through its paces in some countries
Chip-maker Intel has joined forces with the makers of the $100 laptop.
The agreement marks a huge turnaround for both the not-for-profit One Laptop per Child (OLPC) foundation and Intel.
In May this year, Nicholas Negroponte, the founder of OLPC, said the silicon giant "should be ashamed of itself" for efforts to undermine his initiative.
He accused Intel of selling its own cut-price laptop - the Classmate PC - below cost to drive him out of markets in the developing world."What happened in the past has happened," Will Swope of Intel told the BBC News website. "But going forward, this allows the two organisations to go do a better job and have a better impact for what we are both very eager to do, which is help kids around the world."Nicholas Negroponte, founder of One Laptop per Child, said: "Intel joins the OLPC board as a world leader in technology, helping reach the world's children. Collaboration with Intel means that the maximum number of laptops will reach children."
The new agreement means that Intel will sit alongside the 11 companies, including Google and Red Hat, which are partners in the OLPC scheme.
It will also join rival chip-maker AMD, which supplies the processor at the heart of the $100 laptop.
"Intel's apparent change of heart is welcome, and we're sure they can make a positive contribution to this very worthy project for the benefit of children all over the world," read a statement from AMD.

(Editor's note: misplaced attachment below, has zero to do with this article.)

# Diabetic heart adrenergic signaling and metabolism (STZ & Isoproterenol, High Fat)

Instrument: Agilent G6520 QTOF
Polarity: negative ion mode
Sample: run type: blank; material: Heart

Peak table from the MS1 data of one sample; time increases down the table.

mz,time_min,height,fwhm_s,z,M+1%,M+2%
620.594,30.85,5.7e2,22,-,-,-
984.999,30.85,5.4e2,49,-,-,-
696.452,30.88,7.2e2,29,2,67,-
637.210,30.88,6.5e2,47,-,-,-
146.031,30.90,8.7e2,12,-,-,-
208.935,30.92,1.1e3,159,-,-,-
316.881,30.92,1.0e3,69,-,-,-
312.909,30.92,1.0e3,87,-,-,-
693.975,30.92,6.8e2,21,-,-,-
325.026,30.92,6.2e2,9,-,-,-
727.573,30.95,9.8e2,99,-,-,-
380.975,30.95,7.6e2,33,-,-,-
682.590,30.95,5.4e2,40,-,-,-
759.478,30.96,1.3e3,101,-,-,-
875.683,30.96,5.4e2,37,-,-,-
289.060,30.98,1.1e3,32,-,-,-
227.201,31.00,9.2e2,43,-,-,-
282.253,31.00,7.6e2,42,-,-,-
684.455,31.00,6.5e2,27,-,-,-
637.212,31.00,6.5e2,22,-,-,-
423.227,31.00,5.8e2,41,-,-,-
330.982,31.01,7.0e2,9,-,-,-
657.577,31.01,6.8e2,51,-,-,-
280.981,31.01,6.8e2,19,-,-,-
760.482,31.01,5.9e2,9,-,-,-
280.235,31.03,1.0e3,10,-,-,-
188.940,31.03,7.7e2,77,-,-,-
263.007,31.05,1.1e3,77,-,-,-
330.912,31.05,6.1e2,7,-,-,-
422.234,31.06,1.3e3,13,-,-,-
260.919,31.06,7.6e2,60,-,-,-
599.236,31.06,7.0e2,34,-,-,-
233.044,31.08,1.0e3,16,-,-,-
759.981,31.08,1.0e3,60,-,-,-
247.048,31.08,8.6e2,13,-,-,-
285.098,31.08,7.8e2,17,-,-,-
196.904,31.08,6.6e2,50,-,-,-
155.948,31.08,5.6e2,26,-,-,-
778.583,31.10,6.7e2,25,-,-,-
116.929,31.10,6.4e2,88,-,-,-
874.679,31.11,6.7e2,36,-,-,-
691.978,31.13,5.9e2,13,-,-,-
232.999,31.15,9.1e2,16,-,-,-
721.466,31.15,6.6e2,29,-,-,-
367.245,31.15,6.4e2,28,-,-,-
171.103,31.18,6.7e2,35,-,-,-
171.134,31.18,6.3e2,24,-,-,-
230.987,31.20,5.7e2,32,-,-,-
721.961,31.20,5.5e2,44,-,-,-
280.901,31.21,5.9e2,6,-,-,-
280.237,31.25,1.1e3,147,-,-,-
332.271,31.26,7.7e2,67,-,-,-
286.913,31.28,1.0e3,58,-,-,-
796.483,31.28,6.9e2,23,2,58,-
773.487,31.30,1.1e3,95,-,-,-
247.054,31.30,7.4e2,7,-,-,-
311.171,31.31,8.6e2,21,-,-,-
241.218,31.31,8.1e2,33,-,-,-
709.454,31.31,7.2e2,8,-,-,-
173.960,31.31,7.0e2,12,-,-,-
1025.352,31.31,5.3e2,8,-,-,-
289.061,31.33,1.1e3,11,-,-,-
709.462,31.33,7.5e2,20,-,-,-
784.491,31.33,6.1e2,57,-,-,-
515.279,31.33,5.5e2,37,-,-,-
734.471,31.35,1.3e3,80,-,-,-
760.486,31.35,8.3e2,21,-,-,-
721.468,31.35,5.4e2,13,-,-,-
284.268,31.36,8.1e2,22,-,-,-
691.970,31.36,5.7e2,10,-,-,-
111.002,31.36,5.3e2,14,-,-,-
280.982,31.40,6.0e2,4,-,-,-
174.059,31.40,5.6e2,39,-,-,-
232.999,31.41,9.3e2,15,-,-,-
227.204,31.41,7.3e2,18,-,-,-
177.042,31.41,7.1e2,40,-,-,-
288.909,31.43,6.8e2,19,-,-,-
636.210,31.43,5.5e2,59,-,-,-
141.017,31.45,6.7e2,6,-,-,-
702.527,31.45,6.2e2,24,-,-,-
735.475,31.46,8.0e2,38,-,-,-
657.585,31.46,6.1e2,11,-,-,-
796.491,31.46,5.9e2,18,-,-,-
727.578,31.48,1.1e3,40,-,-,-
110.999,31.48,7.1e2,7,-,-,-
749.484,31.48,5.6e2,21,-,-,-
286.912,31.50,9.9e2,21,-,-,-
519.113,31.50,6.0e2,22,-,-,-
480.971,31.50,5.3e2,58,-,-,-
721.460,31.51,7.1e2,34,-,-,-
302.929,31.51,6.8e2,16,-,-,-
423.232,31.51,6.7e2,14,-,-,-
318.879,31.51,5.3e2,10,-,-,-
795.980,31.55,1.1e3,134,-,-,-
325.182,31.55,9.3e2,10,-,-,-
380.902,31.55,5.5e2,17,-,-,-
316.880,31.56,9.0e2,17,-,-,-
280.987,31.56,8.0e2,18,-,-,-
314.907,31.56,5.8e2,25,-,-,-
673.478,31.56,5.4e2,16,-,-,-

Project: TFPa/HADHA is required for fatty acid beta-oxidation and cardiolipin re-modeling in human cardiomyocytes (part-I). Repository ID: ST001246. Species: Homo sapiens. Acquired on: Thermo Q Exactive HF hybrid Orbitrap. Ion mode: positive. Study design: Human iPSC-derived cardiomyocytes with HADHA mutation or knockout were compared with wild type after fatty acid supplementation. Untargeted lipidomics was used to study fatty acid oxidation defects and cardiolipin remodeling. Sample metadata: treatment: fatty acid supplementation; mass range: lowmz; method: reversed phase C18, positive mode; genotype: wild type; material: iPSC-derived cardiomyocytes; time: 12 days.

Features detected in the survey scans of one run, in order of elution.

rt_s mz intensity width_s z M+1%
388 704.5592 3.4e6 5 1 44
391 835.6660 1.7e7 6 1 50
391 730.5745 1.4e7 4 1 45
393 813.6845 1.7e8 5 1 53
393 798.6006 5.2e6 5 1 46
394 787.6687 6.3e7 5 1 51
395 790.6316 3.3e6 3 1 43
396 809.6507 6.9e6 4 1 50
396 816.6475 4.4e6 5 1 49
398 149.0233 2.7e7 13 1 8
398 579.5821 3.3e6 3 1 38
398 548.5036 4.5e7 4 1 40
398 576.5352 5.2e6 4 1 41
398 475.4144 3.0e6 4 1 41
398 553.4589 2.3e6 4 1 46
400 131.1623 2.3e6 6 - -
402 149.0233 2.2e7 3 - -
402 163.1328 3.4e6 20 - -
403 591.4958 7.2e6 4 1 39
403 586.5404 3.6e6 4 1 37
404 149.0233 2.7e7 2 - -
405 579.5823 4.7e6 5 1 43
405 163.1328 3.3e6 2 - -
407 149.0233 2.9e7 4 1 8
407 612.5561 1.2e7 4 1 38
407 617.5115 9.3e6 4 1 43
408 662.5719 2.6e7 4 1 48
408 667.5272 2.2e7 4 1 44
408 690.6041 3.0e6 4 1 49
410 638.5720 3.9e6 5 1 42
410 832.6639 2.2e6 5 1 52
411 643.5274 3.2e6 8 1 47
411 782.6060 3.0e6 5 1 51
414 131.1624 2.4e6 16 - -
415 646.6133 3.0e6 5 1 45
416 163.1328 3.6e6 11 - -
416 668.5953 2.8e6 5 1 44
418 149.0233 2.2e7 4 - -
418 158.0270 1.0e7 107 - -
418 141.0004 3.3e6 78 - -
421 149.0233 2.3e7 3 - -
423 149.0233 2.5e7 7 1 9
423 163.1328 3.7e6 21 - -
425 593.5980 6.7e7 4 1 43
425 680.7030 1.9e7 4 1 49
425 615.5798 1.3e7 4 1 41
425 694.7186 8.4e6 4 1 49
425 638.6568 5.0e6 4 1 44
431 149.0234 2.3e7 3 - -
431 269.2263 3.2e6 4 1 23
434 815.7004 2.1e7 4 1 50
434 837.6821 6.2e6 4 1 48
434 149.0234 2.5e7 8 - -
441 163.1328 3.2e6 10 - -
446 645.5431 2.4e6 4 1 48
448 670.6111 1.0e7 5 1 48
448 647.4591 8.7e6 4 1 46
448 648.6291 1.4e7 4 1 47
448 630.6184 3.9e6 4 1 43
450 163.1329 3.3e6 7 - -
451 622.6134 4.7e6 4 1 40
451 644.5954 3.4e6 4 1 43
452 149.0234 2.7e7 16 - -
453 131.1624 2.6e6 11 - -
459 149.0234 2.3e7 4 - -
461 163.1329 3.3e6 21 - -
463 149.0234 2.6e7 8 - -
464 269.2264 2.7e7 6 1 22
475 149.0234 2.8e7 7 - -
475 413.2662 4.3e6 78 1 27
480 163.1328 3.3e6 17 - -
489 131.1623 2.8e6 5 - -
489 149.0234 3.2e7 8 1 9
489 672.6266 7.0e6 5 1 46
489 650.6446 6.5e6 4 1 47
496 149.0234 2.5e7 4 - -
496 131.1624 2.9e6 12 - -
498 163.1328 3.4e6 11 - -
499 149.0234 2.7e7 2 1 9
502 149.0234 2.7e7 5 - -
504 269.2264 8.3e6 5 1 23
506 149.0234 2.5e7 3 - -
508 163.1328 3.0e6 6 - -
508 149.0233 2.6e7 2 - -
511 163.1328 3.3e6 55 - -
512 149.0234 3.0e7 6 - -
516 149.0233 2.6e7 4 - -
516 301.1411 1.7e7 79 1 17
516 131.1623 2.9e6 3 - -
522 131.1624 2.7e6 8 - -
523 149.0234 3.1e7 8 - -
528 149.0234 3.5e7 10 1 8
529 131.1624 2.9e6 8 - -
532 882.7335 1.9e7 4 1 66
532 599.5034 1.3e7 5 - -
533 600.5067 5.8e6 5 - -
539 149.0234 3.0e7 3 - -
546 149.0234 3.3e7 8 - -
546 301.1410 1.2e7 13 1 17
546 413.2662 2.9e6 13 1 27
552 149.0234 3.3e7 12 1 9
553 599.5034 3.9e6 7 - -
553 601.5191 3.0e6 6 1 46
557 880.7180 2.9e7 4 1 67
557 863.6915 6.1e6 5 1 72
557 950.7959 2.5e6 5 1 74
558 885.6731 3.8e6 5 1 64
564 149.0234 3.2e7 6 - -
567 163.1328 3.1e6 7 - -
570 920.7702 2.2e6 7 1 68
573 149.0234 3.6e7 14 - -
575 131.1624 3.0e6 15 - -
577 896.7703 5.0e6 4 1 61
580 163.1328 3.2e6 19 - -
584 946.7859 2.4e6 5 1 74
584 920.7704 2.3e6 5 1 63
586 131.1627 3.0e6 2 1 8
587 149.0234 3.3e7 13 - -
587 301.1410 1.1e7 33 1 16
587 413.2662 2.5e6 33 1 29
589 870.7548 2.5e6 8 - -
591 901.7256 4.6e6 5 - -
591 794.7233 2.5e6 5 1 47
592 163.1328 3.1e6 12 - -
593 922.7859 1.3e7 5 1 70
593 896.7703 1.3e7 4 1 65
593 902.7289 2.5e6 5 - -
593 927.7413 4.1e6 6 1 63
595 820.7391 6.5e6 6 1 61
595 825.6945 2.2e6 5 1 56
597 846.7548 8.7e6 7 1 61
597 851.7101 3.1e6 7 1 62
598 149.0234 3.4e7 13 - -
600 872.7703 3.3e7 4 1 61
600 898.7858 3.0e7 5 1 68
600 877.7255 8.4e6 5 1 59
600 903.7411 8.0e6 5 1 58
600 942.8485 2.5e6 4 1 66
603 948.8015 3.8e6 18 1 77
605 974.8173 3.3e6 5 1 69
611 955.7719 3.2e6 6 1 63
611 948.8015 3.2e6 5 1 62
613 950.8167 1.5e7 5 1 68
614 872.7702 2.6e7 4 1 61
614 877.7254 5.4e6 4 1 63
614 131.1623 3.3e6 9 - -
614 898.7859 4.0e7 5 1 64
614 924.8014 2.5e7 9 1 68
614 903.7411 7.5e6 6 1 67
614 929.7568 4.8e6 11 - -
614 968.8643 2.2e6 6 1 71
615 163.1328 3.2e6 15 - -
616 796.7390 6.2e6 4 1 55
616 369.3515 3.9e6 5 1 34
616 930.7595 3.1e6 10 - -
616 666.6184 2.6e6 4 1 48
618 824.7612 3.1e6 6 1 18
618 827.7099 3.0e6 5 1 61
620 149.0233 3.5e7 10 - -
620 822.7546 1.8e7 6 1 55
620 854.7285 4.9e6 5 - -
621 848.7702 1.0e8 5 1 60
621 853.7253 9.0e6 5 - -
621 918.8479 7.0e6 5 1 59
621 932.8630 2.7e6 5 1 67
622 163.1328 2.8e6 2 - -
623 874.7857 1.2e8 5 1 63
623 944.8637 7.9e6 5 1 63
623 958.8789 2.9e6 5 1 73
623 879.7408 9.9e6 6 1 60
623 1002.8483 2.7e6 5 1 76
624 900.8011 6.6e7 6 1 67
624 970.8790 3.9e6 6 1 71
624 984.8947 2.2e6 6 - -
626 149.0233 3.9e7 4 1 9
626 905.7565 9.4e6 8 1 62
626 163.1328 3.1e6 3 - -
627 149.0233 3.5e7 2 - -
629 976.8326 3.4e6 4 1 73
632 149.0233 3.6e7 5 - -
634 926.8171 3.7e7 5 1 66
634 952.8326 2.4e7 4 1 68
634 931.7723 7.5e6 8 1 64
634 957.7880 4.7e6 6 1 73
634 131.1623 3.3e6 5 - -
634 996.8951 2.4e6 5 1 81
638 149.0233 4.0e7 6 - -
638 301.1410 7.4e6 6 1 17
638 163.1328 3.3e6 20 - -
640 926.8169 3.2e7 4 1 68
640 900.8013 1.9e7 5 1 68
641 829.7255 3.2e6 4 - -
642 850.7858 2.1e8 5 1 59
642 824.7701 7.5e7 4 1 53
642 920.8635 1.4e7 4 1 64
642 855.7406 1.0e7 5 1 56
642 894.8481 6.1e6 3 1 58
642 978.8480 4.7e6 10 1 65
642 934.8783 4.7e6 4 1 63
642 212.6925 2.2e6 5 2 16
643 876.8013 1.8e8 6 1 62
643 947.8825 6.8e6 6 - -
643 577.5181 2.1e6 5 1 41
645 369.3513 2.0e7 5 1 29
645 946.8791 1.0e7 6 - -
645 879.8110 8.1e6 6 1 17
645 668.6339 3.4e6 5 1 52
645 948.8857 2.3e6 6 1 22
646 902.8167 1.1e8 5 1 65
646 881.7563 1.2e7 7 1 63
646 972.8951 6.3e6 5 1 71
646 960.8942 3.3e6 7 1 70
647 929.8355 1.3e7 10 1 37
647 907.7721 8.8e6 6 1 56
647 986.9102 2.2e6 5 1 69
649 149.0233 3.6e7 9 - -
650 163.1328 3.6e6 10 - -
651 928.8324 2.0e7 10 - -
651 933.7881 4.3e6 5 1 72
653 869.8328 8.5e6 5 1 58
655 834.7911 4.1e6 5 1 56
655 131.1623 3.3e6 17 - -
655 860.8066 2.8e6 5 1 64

Initially there are no plans to switch the processor to one designed by Intel. However, the servers used to back-up the XO laptops, as they are known, will have Intel technology at their core.
Decisions about the hardware inside the XO laptop would be made by OLPC, said Mr Swope.
"OLPC will decide about which products they choose to offer or not offer," he said.
OLPC, however, indicated that it would consider using Intel chips in its machines in the future.
Walter Bender, head of software development at OLPC, told the BBC News website that he believed OLPC would eventually offer different computers with different hardware.
"I think we will end up with a family of products that run across a wide variety of needs," he said. "Intel will be part of that mix."
In addition, the partnership will have a practical pay off for software developers.
"Any software you build is going to run at least on our two platforms," said Mr Swope.
Currently both laptops are being tested in schools around the world. In parallel, OLPC is finalising orders for the first batch of computers.
Participating countries are able to purchase the XO in lots of 250,000. They will initially cost $176 (£90) but the eventual aim is to sell the machine to governments of developing countries for $100 (£50).
Intel says it already has orders for "thousands" of Classmates, which currently cost over $200 (£100).Like the OLPC machine, Intel expects the price to eventually fall.
Also see: One Laptop Per Child OLPC